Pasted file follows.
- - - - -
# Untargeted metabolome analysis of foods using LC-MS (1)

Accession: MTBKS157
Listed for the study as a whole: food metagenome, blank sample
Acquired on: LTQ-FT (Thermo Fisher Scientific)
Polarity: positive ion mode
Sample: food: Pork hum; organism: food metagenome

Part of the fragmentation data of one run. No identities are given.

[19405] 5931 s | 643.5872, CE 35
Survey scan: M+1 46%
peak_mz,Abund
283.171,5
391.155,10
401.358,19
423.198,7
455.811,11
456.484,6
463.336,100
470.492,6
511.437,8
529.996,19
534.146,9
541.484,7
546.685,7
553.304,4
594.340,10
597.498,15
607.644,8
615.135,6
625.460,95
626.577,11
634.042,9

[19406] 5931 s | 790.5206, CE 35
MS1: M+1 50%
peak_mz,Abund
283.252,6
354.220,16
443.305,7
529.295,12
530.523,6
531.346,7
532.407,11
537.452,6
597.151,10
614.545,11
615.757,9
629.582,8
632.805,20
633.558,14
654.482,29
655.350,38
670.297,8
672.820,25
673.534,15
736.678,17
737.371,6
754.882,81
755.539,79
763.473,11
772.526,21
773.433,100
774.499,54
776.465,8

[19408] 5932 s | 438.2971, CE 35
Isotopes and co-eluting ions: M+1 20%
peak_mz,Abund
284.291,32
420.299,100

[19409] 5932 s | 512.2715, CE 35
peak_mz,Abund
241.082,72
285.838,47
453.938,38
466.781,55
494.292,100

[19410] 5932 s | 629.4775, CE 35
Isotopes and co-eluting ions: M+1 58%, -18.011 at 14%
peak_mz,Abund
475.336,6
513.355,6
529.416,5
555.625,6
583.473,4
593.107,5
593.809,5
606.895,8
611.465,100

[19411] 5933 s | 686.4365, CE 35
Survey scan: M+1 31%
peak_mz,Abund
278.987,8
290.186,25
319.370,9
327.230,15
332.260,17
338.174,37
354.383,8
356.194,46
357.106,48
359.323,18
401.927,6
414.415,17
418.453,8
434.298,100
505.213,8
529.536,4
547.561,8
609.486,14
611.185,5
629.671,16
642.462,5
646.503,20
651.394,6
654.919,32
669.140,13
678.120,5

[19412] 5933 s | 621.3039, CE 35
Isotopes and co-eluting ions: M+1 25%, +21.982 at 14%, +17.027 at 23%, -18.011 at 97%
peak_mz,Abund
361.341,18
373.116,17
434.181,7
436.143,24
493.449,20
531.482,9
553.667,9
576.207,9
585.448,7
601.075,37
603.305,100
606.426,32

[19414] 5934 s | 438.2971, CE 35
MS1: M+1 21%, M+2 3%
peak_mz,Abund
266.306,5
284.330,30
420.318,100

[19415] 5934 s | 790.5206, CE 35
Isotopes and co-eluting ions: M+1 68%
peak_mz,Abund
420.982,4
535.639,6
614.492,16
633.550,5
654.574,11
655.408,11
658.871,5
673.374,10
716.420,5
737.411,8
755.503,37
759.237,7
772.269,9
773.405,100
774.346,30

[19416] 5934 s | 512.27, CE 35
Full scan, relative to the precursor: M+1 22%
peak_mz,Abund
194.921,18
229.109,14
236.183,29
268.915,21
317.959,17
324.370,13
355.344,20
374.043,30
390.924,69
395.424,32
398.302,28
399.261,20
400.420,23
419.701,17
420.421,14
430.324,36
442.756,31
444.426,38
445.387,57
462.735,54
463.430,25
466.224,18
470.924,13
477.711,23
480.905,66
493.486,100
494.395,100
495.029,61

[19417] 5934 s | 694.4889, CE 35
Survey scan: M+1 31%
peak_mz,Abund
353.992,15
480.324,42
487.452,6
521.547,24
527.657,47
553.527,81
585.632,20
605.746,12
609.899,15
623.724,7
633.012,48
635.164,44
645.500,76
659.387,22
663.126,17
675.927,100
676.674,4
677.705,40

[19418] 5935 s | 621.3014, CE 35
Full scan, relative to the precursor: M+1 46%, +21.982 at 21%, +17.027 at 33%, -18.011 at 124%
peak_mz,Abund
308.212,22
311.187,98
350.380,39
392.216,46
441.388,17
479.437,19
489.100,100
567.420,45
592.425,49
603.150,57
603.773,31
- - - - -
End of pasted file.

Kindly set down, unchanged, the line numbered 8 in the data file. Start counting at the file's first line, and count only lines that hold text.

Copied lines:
[19405] 5931 s | 643.5872, CE 35